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Grandcamp

Name
Grandcamp
Accident date
16/04/1947
Location
United States
Accident area
Texas City
Spill area
Port/harbour
Cause of spill
Fire
Quantity transported
2, 200 tonnes
Nature of pollutant
ammonium nitrate
Ship / structure type
Cargo vessel
Built date
1942
Shipyard
California Shipbuilding Corp., Los Angeles
Length
128.82 m
Width
17.37 m
Flag
French
Charterer
Compagnie Générale Transatlantique, France

On 16 April 1947, the cargo vessel Grandcamp was in the port of Texas City (US). As a cargo of fertiliser containing ammonium nitrate was being loaded, a fire broke out in the holds. The flames could not be controlled and the fire rapidly gained force. No tugs were available on site, which eliminated the possibility of any attempt to move the vessel away. Suddenly, the Grandcamp exploded. The shock wave in turn ignited several fires and explosions in the port infrastructures and caused a tidal wave. Many buildings and homes were destroyed and Texas City had to be evacuated.

The American cargo vessel High Flyer, also loaded with a cargo of ammonium nitrate in the port of Texas City, went on fire following the explosion onboard the French vessel. The High Flyer then followed the Grandcamp’s lead and exploded during the night of 16-17 April. The port was completely destroyed by the series of explosions. It took a week to control the numerous fires which had broken out in the port area.

In total, the disaster resulted in the death of 600 people and over 3,000 people were injured. Among the 41 crew members of the Grandcamp, only 7 survived the disaster, as they were not near to the vessel at the time of the explosion. As for the vessel, the Grandcamp was completely destroyed in the explosion. One of its anchors was found 3 km away from the vessel, buried in a garden.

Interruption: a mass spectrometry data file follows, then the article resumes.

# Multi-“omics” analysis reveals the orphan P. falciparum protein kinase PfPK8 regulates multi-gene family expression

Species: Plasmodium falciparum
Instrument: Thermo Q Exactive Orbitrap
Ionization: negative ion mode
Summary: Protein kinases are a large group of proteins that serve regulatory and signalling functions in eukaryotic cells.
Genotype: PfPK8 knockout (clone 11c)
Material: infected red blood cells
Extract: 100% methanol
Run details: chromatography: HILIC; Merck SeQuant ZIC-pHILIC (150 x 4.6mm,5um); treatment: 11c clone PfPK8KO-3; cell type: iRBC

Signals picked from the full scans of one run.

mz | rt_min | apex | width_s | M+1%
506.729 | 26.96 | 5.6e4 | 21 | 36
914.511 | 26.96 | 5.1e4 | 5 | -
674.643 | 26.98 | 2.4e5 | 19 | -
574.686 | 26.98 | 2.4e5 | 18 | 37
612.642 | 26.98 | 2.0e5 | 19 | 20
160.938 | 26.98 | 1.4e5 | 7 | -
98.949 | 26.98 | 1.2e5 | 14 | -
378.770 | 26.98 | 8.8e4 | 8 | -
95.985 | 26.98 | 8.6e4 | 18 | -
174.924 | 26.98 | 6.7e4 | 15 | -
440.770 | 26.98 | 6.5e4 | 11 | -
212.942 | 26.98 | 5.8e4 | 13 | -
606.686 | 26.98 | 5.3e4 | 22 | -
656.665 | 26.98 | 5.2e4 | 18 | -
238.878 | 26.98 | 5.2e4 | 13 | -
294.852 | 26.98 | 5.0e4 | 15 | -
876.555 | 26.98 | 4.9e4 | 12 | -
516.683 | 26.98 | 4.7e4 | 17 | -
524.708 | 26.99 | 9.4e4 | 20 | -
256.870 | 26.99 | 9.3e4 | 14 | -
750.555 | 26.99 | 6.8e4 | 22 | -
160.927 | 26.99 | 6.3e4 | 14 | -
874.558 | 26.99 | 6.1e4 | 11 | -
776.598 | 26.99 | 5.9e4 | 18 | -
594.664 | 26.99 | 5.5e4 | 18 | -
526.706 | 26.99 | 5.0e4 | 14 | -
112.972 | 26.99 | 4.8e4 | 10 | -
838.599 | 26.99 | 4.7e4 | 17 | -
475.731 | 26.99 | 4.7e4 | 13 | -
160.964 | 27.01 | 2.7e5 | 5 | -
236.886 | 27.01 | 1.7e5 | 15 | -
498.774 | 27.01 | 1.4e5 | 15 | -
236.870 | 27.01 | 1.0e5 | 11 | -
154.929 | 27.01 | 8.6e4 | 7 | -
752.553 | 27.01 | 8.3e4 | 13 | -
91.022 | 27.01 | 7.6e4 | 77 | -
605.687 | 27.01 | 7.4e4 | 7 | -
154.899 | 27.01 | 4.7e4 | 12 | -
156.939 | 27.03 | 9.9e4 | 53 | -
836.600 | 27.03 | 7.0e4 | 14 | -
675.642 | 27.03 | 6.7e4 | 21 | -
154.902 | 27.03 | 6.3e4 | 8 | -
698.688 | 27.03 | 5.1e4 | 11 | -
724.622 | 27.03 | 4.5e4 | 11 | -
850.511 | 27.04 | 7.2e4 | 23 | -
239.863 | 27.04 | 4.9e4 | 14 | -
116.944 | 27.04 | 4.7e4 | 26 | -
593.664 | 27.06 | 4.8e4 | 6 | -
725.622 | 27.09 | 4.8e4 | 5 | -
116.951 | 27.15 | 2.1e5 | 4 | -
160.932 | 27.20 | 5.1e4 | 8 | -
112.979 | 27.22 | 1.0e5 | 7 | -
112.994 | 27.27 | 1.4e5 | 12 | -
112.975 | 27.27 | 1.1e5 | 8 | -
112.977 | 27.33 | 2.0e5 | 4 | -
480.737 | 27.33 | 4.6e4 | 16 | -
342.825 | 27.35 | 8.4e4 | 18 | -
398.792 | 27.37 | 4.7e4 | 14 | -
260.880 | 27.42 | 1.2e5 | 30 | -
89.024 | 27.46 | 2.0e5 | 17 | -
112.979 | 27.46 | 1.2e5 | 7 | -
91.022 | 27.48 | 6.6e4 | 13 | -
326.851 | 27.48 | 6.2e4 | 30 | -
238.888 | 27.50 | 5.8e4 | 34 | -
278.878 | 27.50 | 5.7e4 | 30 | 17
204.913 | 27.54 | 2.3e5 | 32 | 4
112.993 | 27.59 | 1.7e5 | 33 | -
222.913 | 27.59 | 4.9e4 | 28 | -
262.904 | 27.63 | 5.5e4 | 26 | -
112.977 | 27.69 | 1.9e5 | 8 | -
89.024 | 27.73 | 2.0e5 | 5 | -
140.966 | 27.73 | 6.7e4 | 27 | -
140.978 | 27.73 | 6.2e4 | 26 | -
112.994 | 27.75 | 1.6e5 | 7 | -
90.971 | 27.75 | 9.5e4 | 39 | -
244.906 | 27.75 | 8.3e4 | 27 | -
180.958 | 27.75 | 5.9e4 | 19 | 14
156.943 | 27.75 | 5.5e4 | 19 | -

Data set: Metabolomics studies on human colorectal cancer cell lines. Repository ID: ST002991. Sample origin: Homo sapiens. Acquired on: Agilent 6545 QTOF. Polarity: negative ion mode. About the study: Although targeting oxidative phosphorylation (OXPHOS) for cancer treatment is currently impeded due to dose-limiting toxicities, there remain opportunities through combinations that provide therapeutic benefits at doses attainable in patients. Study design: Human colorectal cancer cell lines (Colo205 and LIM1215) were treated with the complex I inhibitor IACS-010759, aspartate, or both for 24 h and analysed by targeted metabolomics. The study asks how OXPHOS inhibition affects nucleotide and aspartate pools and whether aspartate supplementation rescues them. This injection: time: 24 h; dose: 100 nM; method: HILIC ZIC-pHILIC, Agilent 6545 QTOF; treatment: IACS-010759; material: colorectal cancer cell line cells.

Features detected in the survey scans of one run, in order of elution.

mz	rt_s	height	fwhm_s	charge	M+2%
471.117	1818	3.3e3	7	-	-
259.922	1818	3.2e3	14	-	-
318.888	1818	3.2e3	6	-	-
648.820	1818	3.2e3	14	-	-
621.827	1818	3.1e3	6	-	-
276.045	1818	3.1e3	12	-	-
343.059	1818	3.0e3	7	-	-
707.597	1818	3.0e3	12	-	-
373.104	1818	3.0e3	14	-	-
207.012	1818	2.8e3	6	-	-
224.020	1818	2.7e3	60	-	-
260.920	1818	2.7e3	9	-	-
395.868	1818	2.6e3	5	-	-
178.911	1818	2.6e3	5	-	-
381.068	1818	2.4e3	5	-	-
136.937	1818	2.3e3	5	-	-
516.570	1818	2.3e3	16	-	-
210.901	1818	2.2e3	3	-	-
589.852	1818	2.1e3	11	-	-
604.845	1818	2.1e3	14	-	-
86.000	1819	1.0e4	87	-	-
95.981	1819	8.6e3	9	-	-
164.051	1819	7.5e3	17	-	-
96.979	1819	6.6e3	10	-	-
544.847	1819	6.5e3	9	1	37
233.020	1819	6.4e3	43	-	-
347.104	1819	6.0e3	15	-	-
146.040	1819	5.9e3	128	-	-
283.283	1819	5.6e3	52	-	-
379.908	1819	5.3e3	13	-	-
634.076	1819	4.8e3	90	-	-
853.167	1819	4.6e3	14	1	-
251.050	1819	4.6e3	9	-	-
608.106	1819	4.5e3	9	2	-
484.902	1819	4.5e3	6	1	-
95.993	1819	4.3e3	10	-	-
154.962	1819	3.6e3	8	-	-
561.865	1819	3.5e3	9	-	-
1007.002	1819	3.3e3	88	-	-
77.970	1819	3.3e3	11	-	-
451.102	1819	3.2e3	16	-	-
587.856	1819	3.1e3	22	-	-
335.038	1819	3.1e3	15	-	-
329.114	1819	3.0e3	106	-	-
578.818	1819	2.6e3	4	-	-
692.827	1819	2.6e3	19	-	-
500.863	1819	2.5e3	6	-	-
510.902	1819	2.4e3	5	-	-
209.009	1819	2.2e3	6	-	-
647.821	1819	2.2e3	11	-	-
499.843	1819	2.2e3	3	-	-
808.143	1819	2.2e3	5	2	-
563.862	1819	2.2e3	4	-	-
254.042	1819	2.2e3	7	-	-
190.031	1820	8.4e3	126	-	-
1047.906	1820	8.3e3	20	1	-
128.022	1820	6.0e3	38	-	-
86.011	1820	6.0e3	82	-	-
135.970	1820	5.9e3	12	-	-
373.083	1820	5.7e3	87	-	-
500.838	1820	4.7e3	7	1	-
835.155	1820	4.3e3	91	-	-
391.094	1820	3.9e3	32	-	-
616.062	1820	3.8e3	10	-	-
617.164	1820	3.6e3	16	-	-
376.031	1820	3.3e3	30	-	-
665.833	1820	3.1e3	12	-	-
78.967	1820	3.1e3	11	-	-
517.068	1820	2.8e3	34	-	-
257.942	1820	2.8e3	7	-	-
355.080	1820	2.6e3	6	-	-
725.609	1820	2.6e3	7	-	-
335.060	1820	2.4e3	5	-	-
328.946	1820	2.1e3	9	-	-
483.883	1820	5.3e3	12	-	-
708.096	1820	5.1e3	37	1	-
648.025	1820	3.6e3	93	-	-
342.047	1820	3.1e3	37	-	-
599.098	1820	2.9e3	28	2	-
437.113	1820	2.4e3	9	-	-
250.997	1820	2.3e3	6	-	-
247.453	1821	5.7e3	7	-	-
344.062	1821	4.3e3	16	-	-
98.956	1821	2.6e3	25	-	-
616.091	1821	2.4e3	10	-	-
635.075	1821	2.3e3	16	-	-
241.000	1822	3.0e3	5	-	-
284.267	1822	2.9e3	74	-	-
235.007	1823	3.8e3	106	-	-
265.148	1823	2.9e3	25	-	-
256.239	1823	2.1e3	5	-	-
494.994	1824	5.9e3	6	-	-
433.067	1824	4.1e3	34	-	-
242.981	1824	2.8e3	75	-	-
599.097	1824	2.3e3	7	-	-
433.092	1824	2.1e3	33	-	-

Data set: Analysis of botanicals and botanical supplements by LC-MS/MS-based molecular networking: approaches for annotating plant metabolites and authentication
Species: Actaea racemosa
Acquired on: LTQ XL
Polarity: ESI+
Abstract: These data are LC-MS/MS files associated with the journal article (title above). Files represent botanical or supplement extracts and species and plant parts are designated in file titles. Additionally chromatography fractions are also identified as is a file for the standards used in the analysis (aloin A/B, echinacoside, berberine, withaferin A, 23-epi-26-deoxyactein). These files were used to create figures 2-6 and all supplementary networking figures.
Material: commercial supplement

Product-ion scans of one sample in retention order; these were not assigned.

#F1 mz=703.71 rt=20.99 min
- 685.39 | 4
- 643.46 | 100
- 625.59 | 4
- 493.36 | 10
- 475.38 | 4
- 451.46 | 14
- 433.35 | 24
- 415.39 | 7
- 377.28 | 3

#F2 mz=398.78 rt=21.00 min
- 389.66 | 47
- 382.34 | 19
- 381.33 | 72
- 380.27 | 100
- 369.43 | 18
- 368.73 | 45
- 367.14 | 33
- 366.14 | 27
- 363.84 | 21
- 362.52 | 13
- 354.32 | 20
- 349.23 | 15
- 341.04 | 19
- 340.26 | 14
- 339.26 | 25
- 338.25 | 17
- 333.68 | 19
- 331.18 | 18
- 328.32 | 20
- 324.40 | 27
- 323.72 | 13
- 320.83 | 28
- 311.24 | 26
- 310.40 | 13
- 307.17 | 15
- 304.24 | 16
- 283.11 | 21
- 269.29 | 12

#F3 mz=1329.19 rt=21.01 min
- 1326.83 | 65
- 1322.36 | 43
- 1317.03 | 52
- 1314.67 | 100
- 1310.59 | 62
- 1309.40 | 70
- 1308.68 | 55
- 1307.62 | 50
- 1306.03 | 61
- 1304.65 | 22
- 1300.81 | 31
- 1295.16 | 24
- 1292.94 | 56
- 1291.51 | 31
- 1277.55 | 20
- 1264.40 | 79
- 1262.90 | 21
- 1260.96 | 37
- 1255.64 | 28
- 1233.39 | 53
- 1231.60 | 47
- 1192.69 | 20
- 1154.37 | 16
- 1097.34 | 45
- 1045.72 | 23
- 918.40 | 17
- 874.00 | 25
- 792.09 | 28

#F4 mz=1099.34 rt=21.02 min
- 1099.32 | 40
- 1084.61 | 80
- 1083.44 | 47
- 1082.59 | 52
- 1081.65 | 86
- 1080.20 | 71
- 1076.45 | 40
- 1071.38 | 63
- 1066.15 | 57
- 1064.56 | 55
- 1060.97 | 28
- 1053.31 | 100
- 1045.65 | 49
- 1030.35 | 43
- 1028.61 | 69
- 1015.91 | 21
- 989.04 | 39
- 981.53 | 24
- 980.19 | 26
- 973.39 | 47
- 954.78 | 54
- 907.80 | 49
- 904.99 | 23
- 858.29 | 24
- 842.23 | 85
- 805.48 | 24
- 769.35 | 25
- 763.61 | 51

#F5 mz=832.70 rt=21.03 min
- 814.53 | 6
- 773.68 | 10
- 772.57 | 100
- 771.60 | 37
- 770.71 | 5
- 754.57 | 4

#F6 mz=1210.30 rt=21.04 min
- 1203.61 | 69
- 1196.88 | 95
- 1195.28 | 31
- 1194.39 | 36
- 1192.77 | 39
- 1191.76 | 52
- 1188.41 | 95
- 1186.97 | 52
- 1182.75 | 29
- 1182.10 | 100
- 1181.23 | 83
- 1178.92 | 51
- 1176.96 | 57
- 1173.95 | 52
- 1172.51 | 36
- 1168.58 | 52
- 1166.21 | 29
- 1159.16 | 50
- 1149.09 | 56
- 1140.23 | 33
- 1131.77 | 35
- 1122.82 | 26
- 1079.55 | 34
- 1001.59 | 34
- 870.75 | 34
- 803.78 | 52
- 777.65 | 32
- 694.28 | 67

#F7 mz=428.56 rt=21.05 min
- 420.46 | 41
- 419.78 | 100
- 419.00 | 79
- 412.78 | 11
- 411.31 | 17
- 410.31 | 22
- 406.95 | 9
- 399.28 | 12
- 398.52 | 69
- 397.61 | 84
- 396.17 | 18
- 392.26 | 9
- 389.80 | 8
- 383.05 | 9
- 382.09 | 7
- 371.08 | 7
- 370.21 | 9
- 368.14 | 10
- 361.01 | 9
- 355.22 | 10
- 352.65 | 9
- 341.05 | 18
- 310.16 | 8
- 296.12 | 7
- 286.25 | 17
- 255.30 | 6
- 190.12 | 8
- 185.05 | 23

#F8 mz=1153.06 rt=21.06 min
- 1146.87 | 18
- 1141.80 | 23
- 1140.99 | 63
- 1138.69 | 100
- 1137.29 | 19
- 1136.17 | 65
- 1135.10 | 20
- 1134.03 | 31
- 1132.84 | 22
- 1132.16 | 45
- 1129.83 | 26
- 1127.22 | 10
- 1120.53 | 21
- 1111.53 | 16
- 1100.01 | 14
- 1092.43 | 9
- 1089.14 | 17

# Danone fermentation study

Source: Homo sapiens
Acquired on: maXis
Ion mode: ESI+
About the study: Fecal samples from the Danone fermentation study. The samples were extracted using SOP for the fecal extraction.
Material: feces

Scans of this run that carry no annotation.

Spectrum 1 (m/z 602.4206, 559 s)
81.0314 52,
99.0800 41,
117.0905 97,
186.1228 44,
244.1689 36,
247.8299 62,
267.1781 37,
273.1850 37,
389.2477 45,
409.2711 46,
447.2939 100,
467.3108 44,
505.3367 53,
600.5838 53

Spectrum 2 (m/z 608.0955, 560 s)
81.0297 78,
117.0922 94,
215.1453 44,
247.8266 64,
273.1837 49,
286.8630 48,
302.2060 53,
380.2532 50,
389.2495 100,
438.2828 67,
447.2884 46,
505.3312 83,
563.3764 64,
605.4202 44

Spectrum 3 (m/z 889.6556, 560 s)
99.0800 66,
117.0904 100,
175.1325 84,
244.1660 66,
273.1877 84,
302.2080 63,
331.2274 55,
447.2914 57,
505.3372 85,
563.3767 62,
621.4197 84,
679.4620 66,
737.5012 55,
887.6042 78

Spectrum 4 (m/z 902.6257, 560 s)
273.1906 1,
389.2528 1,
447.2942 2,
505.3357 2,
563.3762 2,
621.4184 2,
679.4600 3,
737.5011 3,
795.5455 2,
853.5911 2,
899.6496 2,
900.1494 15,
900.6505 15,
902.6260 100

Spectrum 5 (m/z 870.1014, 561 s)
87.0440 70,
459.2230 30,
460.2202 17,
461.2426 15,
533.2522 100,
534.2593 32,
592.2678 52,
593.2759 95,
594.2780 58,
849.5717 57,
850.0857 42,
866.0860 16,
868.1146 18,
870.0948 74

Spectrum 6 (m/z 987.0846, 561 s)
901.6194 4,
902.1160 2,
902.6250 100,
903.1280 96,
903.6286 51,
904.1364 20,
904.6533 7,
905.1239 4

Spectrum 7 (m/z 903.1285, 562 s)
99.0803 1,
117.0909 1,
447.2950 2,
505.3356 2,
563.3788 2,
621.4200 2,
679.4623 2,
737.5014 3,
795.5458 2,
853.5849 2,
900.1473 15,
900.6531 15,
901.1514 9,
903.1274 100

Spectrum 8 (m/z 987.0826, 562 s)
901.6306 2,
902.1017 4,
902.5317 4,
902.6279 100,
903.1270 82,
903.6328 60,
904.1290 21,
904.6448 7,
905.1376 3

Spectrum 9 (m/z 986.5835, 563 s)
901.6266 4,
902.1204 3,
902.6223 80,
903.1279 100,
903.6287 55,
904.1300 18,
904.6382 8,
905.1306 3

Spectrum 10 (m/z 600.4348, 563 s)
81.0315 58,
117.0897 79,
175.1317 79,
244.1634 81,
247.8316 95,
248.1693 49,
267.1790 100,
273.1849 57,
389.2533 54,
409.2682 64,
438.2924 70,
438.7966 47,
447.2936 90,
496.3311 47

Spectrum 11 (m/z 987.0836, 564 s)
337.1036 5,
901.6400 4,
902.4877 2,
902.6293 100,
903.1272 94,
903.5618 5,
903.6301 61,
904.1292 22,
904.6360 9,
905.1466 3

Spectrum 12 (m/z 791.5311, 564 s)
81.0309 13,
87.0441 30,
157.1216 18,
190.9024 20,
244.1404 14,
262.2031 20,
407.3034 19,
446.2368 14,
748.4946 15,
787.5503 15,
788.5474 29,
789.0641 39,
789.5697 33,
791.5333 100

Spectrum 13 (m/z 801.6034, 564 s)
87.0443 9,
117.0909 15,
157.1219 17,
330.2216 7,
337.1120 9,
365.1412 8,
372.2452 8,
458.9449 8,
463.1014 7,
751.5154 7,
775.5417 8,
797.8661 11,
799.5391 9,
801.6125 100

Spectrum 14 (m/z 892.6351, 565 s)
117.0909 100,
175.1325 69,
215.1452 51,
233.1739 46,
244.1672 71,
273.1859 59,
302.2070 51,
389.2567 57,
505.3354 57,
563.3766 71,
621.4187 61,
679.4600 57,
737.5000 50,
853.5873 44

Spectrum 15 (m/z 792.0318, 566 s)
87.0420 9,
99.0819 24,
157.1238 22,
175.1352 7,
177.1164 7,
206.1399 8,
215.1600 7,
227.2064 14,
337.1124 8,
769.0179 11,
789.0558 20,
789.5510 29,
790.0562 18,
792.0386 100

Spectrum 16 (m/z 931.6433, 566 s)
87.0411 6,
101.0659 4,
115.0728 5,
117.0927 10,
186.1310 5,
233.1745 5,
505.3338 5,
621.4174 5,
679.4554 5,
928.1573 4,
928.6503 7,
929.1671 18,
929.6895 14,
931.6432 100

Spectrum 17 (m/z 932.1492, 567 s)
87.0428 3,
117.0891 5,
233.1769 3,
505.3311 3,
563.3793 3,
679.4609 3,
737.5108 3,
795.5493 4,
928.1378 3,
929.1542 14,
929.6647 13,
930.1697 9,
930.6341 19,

In retrospect, it seems that a fire may have broken out spontaneously due to the very high temperatures under the piles of sacks of ammonium nitrate inside the closed holds. Furthermore, the cargo was manufactured from a surplus of reconditioned war powder; there were therefore perhaps impurities responsible for the fertiliser ignition.

After 10 years of legal battle, the US Government was recognised as liable for the accident and the victim’s families finally received compensation.

Sources:

- BROUARD Jean-Yves, 1999, Le drame du Grandcamp, Editions Marcel-Didier Vrac, Le Touvet
- BROUARD Jean-Yves, 2007, La drame du Grandcamp, Navires & marine marchande, 31, 28-37

Last update: 16/10/2009

See also

Ocean Liberty, Date : 28/07/1947, Location: France

External links

The story of the disaster with photos, on the website of the public library "Moore Memorial"